Where have all the influenza cases gone? At the height of the COVID-19 pandemic, flu cases declined dramatically – thanks in part to the prevalence of handwashing, mask-wearing and social distancing . At the end of the 2020-2021 flu season, the Centers for Disease Control (CDC) reported unprecedented lows across the United States . However, influenza remains a global, yet underestimated, health threat and its burden can vary substantially between seasons.
In a recent webinar, Dr. Ari Frenkel, Co-founder & Chief Scientific Officer at Arkstone Medical Solutions, joined Labroots to discuss influenza, its history and the need for adequate testing. According to Dr. Frenkel, over the past few years managing COVID-19 has taken priority over testing for more common illnesses including other respiratory infections like the flu. “Influenza is one of those pathogens that can present very similar to COVID-19 and can be overlooked if SARS-CoV-2 is the only microbe being tested for,” said Dr. Frenkel.
A history of influenza pandemics and epidemics
When COVID-19 first emerged, many people were reminded of past pandemics such as the one caused by the H1N1 influenza virus in 2009. Although the Swine flu sticks out in recent memory, the world has been ravaged by four influenza pandemics and several epidemics over the last century. The Spanish Flu (1918-1919) was the twentieth century’s deadliest pandemic, leading to an estimated 50 million deaths worldwide, while the Swine flu may have resulted in up to 500,000 or more deaths globally. The Asian flu (1957-1958) and Hong Kong flu (1968) both resulted in around 1 million deaths globally .
According to Dr. Frenkel, there has been a significant decline in the death toll between each flu pandemic. This is due to the growth of modern medicine, utilization of vaccines and an increased understanding of public health measures. Still, thousands of Americans die from the flu each year .
Influenza testing, treating and takeaways
With the emergence of new testing options, diagnosing and reporting flu cases is simple. Diagnostic tests for the flu are either antigen- or molecular-based, offering different degrees of sensitivity and specificity. As Dr. Frenkel explained, sensitivity refers to a test’s ability to identify patients with a disease, while specificity is the ability of a test to identify people without the disease. “The antigen test can rule in a disease but is poor at ruling out the disease. Molecular tests are good for both ruling in the disease and ruling out the disease,” said Dr. Frenkel.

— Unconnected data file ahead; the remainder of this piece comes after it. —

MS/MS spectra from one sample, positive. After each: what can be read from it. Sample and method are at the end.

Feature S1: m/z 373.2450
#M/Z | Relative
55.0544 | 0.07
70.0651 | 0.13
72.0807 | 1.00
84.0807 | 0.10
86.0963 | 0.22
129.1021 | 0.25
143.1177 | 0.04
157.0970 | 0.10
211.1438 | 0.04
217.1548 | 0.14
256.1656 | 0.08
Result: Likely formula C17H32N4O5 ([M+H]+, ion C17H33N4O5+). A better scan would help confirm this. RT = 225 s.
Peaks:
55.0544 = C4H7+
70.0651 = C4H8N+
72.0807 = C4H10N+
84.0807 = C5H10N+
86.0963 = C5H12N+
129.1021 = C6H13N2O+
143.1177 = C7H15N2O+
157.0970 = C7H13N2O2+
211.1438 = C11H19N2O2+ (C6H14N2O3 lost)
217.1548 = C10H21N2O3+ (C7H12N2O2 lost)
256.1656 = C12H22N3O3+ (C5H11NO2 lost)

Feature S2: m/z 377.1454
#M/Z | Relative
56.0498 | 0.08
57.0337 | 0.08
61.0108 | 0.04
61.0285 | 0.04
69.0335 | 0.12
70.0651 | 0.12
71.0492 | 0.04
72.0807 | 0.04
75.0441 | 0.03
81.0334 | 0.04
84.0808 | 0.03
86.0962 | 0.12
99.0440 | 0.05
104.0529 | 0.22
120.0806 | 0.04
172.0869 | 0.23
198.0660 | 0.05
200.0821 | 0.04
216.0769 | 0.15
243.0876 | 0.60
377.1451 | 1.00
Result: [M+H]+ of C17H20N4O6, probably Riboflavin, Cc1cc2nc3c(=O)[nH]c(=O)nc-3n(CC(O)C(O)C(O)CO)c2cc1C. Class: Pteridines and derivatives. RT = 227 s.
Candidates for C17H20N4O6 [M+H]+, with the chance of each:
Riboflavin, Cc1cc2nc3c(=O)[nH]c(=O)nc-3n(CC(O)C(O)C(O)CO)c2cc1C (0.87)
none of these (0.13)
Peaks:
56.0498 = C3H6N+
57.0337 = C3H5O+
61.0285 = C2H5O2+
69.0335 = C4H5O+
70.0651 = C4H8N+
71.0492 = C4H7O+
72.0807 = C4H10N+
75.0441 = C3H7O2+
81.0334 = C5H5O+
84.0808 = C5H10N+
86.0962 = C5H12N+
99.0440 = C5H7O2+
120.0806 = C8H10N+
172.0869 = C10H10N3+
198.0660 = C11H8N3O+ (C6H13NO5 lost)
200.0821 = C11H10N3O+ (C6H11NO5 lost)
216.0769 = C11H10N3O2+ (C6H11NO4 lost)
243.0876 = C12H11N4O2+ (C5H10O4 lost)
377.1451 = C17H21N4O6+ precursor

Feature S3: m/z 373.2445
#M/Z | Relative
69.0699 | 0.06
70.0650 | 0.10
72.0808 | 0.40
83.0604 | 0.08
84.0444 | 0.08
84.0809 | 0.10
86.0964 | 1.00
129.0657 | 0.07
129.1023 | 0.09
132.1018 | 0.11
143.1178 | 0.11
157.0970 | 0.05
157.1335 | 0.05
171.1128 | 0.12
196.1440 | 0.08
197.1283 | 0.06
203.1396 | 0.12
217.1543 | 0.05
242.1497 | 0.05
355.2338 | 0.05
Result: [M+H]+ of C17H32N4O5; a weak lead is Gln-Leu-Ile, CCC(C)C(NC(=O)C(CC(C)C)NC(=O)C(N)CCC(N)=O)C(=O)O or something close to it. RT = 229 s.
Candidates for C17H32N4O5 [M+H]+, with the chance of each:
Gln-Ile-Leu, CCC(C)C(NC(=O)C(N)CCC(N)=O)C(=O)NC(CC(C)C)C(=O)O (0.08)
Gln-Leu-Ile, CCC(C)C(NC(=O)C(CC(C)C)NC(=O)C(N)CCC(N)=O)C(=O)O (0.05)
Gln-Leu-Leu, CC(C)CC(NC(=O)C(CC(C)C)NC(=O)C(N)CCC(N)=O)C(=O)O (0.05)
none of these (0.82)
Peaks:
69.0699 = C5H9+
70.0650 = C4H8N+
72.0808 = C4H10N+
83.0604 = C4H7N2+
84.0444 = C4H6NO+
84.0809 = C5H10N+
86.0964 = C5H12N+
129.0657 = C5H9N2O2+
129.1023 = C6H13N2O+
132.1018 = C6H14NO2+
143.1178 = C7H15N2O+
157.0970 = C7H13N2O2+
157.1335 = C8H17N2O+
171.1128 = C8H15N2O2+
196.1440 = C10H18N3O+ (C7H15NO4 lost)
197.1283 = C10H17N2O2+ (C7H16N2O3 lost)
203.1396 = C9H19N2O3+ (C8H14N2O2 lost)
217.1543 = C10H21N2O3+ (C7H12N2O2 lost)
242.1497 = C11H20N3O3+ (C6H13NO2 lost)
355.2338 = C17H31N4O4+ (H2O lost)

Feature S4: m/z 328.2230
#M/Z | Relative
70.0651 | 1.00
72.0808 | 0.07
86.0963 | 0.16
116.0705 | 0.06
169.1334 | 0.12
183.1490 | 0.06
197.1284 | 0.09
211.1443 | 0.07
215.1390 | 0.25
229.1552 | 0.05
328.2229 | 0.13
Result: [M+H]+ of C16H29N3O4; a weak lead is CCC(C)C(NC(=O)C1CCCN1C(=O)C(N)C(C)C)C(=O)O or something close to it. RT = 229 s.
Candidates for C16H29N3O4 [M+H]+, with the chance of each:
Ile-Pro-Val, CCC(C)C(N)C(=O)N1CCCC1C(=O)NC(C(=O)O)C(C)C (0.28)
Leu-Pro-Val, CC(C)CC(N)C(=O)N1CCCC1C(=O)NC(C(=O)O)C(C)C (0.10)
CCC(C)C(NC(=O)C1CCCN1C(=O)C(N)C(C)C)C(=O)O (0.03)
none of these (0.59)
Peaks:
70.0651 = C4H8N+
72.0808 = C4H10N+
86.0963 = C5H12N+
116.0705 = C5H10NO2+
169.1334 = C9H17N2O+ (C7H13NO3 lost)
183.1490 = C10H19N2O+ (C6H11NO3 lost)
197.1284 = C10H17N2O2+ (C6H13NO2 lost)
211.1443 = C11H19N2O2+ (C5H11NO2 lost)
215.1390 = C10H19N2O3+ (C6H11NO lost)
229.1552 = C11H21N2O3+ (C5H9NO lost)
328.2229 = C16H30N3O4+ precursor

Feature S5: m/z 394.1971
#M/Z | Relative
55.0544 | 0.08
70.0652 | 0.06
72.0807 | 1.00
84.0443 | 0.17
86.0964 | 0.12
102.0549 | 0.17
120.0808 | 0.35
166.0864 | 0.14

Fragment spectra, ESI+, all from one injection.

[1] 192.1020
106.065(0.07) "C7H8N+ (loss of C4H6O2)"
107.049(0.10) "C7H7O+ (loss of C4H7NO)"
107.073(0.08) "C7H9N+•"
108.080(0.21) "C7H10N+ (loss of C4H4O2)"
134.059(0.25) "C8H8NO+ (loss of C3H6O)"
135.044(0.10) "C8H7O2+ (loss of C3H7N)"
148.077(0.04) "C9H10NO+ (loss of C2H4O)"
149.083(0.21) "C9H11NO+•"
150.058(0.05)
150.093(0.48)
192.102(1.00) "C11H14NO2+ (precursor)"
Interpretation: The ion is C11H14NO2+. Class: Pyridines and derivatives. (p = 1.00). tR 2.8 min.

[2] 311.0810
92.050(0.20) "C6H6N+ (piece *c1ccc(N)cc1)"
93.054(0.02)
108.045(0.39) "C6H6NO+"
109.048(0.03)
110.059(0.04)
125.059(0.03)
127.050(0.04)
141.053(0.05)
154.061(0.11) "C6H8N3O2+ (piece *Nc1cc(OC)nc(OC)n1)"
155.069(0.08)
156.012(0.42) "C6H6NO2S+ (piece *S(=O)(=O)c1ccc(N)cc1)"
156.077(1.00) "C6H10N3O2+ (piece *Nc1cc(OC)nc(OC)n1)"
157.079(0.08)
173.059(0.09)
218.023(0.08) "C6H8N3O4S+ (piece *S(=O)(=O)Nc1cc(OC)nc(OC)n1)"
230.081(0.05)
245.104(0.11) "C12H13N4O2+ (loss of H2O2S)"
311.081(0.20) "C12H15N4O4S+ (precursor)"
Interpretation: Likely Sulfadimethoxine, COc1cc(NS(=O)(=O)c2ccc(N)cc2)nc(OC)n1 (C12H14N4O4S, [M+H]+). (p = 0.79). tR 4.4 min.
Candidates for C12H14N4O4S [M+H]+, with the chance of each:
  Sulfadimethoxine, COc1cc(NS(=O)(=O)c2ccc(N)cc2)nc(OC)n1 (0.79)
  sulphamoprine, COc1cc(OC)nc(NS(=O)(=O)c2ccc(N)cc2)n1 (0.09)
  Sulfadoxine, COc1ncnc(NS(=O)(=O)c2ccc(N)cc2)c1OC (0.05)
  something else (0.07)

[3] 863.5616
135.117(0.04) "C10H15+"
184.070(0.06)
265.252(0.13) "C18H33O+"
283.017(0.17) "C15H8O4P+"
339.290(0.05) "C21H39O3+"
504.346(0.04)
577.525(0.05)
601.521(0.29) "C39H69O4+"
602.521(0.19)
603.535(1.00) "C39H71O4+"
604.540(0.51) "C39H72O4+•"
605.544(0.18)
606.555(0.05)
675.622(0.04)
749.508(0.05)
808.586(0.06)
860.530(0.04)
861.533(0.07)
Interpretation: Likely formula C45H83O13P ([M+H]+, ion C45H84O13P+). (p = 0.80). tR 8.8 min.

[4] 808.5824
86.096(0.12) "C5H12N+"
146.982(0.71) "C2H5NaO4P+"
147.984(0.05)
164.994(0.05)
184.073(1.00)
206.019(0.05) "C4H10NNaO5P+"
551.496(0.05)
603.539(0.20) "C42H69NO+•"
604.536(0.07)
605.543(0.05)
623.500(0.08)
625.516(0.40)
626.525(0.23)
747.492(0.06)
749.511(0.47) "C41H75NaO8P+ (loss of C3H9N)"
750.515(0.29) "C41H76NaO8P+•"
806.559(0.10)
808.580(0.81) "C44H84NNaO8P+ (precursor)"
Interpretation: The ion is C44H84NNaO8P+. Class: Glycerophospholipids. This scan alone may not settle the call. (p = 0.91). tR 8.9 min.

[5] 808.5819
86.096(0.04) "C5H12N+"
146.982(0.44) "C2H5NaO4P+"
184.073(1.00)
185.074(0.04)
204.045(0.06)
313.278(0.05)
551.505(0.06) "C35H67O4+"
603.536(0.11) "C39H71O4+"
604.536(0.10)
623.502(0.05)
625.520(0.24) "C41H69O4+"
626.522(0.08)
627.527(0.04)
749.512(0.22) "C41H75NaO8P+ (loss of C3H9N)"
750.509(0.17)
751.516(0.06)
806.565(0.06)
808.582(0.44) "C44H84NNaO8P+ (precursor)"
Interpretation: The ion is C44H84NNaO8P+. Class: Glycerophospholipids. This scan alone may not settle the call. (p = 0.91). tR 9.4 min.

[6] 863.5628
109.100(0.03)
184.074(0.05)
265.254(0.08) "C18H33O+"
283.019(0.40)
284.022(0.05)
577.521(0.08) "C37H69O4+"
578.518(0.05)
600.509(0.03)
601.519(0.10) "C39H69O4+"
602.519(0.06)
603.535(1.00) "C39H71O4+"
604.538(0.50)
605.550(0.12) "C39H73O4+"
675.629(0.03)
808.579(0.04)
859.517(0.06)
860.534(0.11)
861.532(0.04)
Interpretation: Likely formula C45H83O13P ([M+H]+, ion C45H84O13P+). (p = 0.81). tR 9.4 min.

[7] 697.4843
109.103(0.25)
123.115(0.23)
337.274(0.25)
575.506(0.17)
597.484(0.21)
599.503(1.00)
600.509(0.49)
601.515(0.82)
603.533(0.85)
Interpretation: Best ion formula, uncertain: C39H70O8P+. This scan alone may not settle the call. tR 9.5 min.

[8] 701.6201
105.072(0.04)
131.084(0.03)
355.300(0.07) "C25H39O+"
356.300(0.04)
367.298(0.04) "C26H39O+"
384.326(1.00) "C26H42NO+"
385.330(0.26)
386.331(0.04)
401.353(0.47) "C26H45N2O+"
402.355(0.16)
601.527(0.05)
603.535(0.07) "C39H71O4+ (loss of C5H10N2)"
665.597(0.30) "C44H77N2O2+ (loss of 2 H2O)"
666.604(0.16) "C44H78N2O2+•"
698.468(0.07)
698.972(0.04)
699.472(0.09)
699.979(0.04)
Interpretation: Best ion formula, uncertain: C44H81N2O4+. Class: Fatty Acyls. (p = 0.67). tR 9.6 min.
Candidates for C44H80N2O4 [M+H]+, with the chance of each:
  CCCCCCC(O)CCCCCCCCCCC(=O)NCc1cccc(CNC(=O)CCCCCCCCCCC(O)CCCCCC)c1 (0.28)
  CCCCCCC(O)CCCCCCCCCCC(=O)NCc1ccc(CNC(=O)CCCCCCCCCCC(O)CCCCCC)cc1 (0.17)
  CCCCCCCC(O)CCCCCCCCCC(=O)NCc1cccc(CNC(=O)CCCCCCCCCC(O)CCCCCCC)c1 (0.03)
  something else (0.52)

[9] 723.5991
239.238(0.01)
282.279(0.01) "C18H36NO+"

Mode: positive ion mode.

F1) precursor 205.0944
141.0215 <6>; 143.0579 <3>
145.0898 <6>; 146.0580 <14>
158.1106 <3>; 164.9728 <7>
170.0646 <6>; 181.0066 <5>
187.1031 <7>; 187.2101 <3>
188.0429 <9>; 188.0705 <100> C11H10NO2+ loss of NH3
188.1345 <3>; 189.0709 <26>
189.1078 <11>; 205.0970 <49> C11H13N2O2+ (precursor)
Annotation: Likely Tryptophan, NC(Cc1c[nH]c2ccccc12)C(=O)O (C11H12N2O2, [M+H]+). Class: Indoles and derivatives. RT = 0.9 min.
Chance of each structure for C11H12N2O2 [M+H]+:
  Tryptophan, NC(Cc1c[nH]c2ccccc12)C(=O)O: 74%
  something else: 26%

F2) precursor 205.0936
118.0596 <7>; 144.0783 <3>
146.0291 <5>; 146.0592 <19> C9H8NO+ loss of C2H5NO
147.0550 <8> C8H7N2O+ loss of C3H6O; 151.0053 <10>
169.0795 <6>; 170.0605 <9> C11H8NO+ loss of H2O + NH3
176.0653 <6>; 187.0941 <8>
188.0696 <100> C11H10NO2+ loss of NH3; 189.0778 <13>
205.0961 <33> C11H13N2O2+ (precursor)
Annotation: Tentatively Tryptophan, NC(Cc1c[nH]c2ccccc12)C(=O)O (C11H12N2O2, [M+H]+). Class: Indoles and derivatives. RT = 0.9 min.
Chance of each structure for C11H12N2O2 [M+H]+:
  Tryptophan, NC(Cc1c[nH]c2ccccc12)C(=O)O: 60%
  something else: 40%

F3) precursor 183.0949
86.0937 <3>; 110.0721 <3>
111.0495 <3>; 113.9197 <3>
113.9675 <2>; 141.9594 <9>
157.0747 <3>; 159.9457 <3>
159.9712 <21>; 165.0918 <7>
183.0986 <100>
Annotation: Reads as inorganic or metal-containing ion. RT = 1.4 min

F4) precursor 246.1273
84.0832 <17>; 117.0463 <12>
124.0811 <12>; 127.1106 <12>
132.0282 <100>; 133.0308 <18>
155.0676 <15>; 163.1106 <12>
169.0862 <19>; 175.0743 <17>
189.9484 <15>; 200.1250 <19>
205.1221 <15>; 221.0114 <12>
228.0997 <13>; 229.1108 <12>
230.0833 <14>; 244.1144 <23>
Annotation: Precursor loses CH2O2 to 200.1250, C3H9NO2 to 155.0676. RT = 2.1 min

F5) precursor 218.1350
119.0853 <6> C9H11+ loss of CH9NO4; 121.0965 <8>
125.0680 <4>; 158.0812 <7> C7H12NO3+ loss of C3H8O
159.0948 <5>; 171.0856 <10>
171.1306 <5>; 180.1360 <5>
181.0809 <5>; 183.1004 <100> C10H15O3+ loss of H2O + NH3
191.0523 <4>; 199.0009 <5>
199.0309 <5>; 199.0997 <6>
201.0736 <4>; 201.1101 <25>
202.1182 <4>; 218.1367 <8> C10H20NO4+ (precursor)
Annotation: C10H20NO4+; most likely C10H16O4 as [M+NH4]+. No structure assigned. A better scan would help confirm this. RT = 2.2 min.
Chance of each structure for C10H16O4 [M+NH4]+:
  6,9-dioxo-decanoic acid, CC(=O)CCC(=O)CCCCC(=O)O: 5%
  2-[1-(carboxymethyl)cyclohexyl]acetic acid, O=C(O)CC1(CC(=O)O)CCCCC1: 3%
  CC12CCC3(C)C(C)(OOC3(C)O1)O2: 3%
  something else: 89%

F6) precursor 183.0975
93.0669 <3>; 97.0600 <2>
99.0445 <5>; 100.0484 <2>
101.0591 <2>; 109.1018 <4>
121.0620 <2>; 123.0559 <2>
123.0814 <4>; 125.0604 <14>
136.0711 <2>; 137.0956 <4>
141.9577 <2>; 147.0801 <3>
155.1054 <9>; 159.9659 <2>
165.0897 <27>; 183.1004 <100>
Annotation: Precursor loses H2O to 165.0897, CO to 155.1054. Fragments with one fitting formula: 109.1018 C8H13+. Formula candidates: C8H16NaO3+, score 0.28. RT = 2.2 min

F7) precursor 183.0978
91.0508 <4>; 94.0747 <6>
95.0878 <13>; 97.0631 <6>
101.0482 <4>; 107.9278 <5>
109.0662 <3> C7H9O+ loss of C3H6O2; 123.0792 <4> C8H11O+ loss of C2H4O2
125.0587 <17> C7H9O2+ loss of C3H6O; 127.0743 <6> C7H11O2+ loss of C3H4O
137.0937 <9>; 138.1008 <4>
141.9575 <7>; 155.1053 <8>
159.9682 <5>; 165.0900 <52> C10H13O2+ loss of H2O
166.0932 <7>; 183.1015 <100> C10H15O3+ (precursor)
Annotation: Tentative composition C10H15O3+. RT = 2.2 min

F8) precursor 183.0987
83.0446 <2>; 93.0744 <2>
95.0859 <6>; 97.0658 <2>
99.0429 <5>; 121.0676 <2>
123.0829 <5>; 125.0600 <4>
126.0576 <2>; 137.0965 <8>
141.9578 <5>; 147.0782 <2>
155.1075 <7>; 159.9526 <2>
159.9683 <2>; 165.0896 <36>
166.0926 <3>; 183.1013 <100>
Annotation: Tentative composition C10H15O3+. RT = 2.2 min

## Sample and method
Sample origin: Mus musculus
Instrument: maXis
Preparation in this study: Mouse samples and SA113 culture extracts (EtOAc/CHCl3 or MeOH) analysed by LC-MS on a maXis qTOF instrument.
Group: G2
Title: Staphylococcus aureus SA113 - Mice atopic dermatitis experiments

While a conventional singleplex PCR (polymerase chain reaction) test only detects a single microbe, multiplex PCR tests can detect two or more target sequences of DNA or RNA, making it possible to test for multiple pathogens at once. This is especially useful when a patient is displaying respiratory symptoms that can present as the cold, the flu, or COVID-19.
Advancements in technology that allow us to rapidly test for influenza and other microbes at the same time are a powerful defense against future flu waves. With the development of antivirals, supportive treatments like supplemental oxygen and the influenza vaccine, care and prevention have improved as well. Despite these improvements, Dr. Frenkel cautioned there is always the risk of a future influenza pandemic. “It doesn’t take much to realize that influenza is a global threat,” said Dr. Frenkel.
To learn more solutions to prevent, diagnose and treat influenza, watch the free webinar on-demand.
For information on Thermo Fisher Scientific’s multiplex PCR testing solutions, please click here.
- CDC | Decreased Influenza Activity During the COVID-19 Pandemic — United States, Australia, Chile, and South Africa, 2020
- JAMA | Influenza’s Unprecedented Low Profile During COVID-19 Pandemic Leaves Experts Wondering What This Flu Season Has in Store
- CDC | Past Pandemics
- CDC | Disease Burden of Flu